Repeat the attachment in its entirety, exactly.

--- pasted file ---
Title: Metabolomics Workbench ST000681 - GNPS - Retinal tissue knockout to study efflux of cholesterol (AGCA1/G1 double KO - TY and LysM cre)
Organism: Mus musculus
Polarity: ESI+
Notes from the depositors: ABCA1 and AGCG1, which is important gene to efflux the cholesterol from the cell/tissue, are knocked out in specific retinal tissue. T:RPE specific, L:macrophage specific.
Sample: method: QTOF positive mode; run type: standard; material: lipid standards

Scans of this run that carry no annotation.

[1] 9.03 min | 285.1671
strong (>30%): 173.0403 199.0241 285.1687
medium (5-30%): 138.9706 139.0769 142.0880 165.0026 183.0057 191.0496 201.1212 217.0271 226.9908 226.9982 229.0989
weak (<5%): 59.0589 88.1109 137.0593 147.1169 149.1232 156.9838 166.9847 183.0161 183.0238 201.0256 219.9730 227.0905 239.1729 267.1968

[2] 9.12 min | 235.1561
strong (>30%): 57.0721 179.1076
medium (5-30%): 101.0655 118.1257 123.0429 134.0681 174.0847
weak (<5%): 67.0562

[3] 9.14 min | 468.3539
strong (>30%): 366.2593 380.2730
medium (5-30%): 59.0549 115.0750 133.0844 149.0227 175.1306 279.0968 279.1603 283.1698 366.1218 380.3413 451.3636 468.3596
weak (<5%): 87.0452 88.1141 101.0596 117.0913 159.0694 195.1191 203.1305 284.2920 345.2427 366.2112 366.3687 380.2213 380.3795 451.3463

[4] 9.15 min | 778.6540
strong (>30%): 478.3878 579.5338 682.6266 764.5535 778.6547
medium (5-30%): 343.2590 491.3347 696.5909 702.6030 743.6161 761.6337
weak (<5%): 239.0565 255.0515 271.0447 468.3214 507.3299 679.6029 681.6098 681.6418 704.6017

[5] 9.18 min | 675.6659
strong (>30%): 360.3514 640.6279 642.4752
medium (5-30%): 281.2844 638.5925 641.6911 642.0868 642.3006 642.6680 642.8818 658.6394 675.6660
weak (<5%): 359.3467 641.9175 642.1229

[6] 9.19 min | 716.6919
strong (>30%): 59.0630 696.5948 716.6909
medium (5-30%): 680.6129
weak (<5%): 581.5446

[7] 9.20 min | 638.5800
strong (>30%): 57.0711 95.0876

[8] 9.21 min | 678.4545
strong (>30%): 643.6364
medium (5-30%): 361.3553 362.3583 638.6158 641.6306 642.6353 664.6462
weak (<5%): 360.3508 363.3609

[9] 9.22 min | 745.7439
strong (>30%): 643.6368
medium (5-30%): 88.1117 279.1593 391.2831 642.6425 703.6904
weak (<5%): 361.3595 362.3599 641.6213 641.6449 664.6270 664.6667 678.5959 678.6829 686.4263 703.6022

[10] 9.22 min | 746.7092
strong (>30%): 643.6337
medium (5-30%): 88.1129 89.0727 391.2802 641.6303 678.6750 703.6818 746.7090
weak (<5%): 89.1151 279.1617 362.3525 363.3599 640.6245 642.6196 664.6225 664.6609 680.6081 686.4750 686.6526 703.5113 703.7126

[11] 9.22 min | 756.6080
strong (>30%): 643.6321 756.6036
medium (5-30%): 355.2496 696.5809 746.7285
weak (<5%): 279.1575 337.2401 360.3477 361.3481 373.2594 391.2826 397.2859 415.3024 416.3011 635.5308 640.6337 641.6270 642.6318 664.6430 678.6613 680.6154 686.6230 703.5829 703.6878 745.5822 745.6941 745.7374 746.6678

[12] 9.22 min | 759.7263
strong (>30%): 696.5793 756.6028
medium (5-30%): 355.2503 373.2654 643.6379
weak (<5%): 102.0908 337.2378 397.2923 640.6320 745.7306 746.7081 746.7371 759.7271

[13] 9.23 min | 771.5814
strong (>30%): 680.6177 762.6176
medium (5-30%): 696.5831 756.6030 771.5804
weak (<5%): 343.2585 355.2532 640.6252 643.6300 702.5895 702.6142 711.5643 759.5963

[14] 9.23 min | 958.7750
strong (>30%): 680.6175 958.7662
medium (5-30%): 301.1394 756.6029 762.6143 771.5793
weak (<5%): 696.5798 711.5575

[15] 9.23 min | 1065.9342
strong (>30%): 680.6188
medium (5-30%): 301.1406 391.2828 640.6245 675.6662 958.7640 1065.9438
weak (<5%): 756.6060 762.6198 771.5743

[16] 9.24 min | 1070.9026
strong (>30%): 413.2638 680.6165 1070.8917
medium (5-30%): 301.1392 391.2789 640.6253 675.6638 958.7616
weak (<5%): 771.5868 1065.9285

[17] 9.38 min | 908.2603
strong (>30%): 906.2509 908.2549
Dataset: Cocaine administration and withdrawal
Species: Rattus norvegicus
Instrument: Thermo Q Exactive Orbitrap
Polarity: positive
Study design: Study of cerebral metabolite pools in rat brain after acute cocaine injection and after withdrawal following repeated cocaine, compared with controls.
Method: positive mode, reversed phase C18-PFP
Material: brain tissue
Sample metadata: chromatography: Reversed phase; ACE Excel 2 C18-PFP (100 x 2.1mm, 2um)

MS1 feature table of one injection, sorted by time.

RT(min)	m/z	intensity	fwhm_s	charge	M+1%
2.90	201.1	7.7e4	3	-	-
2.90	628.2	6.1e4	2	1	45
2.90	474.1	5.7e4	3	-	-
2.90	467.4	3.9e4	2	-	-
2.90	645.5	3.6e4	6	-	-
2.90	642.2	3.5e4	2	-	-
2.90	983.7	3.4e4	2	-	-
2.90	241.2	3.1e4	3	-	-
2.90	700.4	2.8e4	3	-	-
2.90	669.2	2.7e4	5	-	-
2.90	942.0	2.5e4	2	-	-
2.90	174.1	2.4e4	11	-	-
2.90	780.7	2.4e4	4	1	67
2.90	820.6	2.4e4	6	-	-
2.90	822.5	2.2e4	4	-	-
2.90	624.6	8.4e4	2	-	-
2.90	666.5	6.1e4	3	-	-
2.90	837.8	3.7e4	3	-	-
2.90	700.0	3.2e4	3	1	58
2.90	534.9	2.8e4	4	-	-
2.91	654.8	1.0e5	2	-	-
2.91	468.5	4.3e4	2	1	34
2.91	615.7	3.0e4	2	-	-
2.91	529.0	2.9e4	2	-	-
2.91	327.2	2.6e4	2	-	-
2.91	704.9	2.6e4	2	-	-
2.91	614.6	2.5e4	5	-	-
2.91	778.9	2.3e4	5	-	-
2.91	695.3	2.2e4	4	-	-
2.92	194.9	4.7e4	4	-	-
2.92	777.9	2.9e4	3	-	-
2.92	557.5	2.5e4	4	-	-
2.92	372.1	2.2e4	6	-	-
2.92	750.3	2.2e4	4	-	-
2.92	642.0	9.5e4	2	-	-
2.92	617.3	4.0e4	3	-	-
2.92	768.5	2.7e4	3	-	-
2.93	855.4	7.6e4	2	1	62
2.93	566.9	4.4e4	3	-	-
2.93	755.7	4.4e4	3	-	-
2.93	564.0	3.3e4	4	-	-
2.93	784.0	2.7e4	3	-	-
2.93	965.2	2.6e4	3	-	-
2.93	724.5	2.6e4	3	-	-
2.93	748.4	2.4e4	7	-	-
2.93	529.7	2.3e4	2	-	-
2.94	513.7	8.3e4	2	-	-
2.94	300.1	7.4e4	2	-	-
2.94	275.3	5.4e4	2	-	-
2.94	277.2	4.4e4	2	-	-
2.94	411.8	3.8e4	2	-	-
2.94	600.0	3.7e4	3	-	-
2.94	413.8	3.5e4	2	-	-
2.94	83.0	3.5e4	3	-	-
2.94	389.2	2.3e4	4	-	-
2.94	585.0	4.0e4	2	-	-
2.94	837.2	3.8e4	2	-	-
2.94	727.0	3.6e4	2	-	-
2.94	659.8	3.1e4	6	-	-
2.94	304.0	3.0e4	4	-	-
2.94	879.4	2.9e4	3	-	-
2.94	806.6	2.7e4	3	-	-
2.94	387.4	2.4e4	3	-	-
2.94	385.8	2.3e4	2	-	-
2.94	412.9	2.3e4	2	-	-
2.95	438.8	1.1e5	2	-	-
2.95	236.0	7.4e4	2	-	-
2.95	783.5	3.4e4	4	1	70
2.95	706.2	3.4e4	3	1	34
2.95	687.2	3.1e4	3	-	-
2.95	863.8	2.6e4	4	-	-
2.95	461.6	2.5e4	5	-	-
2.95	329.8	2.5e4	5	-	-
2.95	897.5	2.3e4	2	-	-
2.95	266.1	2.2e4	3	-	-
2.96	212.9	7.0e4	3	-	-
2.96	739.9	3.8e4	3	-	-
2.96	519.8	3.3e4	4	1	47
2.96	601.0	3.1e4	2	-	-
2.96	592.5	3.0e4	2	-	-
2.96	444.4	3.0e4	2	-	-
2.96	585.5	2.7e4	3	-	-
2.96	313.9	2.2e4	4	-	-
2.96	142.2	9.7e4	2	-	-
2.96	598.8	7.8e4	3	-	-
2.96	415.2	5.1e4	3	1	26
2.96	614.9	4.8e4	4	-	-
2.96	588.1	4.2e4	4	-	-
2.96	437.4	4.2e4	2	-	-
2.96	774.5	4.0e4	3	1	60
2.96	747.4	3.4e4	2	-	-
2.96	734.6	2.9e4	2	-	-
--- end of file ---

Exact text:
Title: Metabolomics Workbench ST000681 - GNPS - Retinal tissue knockout to study efflux of cholesterol (AGCA1/G1 double KO - TY and LysM cre)
Organism: Mus musculus
Polarity: ESI+
Notes from the depositors: ABCA1 and AGCG1, which is important gene to efflux the cholesterol from the cell/tissue, are knocked out in specific retinal tissue. T:RPE specific, L:macrophage specific.
Sample: method: QTOF positive mode; run type: standard; material: lipid standards

Scans of this run that carry no annotation.

[1] 9.03 min | 285.1671
strong (>30%): 173.0403 199.0241 285.1687
medium (5-30%): 138.9706 139.0769 142.0880 165.0026 183.0057 191.0496 201.1212 217.0271 226.9908 226.9982 229.0989
weak (<5%): 59.0589 88.1109 137.0593 147.1169 149.1232 156.9838 166.9847 183.0161 183.0238 201.0256 219.9730 227.0905 239.1729 267.1968

[2] 9.12 min | 235.1561
strong (>30%): 57.0721 179.1076
medium (5-30%): 101.0655 118.1257 123.0429 134.0681 174.0847
weak (<5%): 67.0562

[3] 9.14 min | 468.3539
strong (>30%): 366.2593 380.2730
medium (5-30%): 59.0549 115.0750 133.0844 149.0227 175.1306 279.0968 279.1603 283.1698 366.1218 380.3413 451.3636 468.3596
weak (<5%): 87.0452 88.1141 101.0596 117.0913 159.0694 195.1191 203.1305 284.2920 345.2427 366.2112 366.3687 380.2213 380.3795 451.3463

[4] 9.15 min | 778.6540
strong (>30%): 478.3878 579.5338 682.6266 764.5535 778.6547
medium (5-30%): 343.2590 491.3347 696.5909 702.6030 743.6161 761.6337
weak (<5%): 239.0565 255.0515 271.0447 468.3214 507.3299 679.6029 681.6098 681.6418 704.6017

[5] 9.18 min | 675.6659
strong (>30%): 360.3514 640.6279 642.4752
medium (5-30%): 281.2844 638.5925 641.6911 642.0868 642.3006 642.6680 642.8818 658.6394 675.6660
weak (<5%): 359.3467 641.9175 642.1229

[6] 9.19 min | 716.6919
strong (>30%): 59.0630 696.5948 716.6909
medium (5-30%): 680.6129
weak (<5%): 581.5446

[7] 9.20 min | 638.5800
strong (>30%): 57.0711 95.0876

[8] 9.21 min | 678.4545
strong (>30%): 643.6364
medium (5-30%): 361.3553 362.3583 638.6158 641.6306 642.6353 664.6462
weak (<5%): 360.3508 363.3609

[9] 9.22 min | 745.7439
strong (>30%): 643.6368
medium (5-30%): 88.1117 279.1593 391.2831 642.6425 703.6904
weak (<5%): 361.3595 362.3599 641.6213 641.6449 664.6270 664.6667 678.5959 678.6829 686.4263 703.6022

[10] 9.22 min | 746.7092
strong (>30%): 643.6337
medium (5-30%): 88.1129 89.0727 391.2802 641.6303 678.6750 703.6818 746.7090
weak (<5%): 89.1151 279.1617 362.3525 363.3599 640.6245 642.6196 664.6225 664.6609 680.6081 686.4750 686.6526 703.5113 703.7126

[11] 9.22 min | 756.6080
strong (>30%): 643.6321 756.6036
medium (5-30%): 355.2496 696.5809 746.7285
weak (<5%): 279.1575 337.2401 360.3477 361.3481 373.2594 391.2826 397.2859 415.3024 416.3011 635.5308 640.6337 641.6270 642.6318 664.6430 678.6613 680.6154 686.6230 703.5829 703.6878 745.5822 745.6941 745.7374 746.6678

[12] 9.22 min | 759.7263
strong (>30%): 696.5793 756.6028
medium (5-30%): 355.2503 373.2654 643.6379
weak (<5%): 102.0908 337.2378 397.2923 640.6320 745.7306 746.7081 746.7371 759.7271

[13] 9.23 min | 771.5814
strong (>30%): 680.6177 762.6176
medium (5-30%): 696.5831 756.6030 771.5804
weak (<5%): 343.2585 355.2532 640.6252 643.6300 702.5895 702.6142 711.5643 759.5963

[14] 9.23 min | 958.7750
strong (>30%): 680.6175 958.7662
medium (5-30%): 301.1394 756.6029 762.6143 771.5793
weak (<5%): 696.5798 711.5575

[15] 9.23 min | 1065.9342
strong (>30%): 680.6188
medium (5-30%): 301.1406 391.2828 640.6245 675.6662 958.7640 1065.9438
weak (<5%): 756.6060 762.6198 771.5743

[16] 9.24 min | 1070.9026
strong (>30%): 413.2638 680.6165 1070.8917
medium (5-30%): 301.1392 391.2789 640.6253 675.6638 958.7616
weak (<5%): 771.5868 1065.9285

[17] 9.38 min | 908.2603
strong (>30%): 906.2509 908.2549
Dataset: Cocaine administration and withdrawal
Species: Rattus norvegicus
Instrument: Thermo Q Exactive Orbitrap
Polarity: positive
Study design: Study of cerebral metabolite pools in rat brain after acute cocaine injection and after withdrawal following repeated cocaine, compared with controls.
Method: positive mode, reversed phase C18-PFP
Material: brain tissue
Sample metadata: chromatography: Reversed phase; ACE Excel 2 C18-PFP (100 x 2.1mm, 2um)

MS1 feature table of one injection, sorted by time.

RT(min)	m/z	intensity	fwhm_s	charge	M+1%
2.90	201.1	7.7e4	3	-	-
2.90	628.2	6.1e4	2	1	45
2.90	474.1	5.7e4	3	-	-
2.90	467.4	3.9e4	2	-	-
2.90	645.5	3.6e4	6	-	-
2.90	642.2	3.5e4	2	-	-
2.90	983.7	3.4e4	2	-	-
2.90	241.2	3.1e4	3	-	-
2.90	700.4	2.8e4	3	-	-
2.90	669.2	2.7e4	5	-	-
2.90	942.0	2.5e4	2	-	-
2.90	174.1	2.4e4	11	-	-
2.90	780.7	2.4e4	4	1	67
2.90	820.6	2.4e4	6	-	-
2.90	822.5	2.2e4	4	-	-
2.90	624.6	8.4e4	2	-	-
2.90	666.5	6.1e4	3	-	-
2.90	837.8	3.7e4	3	-	-
2.90	700.0	3.2e4	3	1	58
2.90	534.9	2.8e4	4	-	-
2.91	654.8	1.0e5	2	-	-
2.91	468.5	4.3e4	2	1	34
2.91	615.7	3.0e4	2	-	-
2.91	529.0	2.9e4	2	-	-
2.91	327.2	2.6e4	2	-	-
2.91	704.9	2.6e4	2	-	-
2.91	614.6	2.5e4	5	-	-
2.91	778.9	2.3e4	5	-	-
2.91	695.3	2.2e4	4	-	-
2.92	194.9	4.7e4	4	-	-
2.92	777.9	2.9e4	3	-	-
2.92	557.5	2.5e4	4	-	-
2.92	372.1	2.2e4	6	-	-
2.92	750.3	2.2e4	4	-	-
2.92	642.0	9.5e4	2	-	-
2.92	617.3	4.0e4	3	-	-
2.92	768.5	2.7e4	3	-	-
2.93	855.4	7.6e4	2	1	62
2.93	566.9	4.4e4	3	-	-
2.93	755.7	4.4e4	3	-	-
2.93	564.0	3.3e4	4	-	-
2.93	784.0	2.7e4	3	-	-
2.93	965.2	2.6e4	3	-	-
2.93	724.5	2.6e4	3	-	-
2.93	748.4	2.4e4	7	-	-
2.93	529.7	2.3e4	2	-	-
2.94	513.7	8.3e4	2	-	-
2.94	300.1	7.4e4	2	-	-
2.94	275.3	5.4e4	2	-	-
2.94	277.2	4.4e4	2	-	-
2.94	411.8	3.8e4	2	-	-
2.94	600.0	3.7e4	3	-	-
2.94	413.8	3.5e4	2	-	-
2.94	83.0	3.5e4	3	-	-
2.94	389.2	2.3e4	4	-	-
2.94	585.0	4.0e4	2	-	-
2.94	837.2	3.8e4	2	-	-
2.94	727.0	3.6e4	2	-	-
2.94	659.8	3.1e4	6	-	-
2.94	304.0	3.0e4	4	-	-
2.94	879.4	2.9e4	3	-	-
2.94	806.6	2.7e4	3	-	-
2.94	387.4	2.4e4	3	-	-
2.94	385.8	2.3e4	2	-	-
2.94	412.9	2.3e4	2	-	-
2.95	438.8	1.1e5	2	-	-
2.95	236.0	7.4e4	2	-	-
2.95	783.5	3.4e4	4	1	70
2.95	706.2	3.4e4	3	1	34
2.95	687.2	3.1e4	3	-	-
2.95	863.8	2.6e4	4	-	-
2.95	461.6	2.5e4	5	-	-
2.95	329.8	2.5e4	5	-	-
2.95	897.5	2.3e4	2	-	-
2.95	266.1	2.2e4	3	-	-
2.96	212.9	7.0e4	3	-	-
2.96	739.9	3.8e4	3	-	-
2.96	519.8	3.3e4	4	1	47
2.96	601.0	3.1e4	2	-	-
2.96	592.5	3.0e4	2	-	-
2.96	444.4	3.0e4	2	-	-
2.96	585.5	2.7e4	3	-	-
2.96	313.9	2.2e4	4	-	-
2.96	142.2	9.7e4	2	-	-
2.96	598.8	7.8e4	3	-	-
2.96	415.2	5.1e4	3	1	26
2.96	614.9	4.8e4	4	-	-
2.96	588.1	4.2e4	4	-	-
2.96	437.4	4.2e4	2	-	-
2.96	774.5	4.0e4	3	1	60
2.96	747.4	3.4e4	2	-	-
2.96	734.6	2.9e4	2	-	-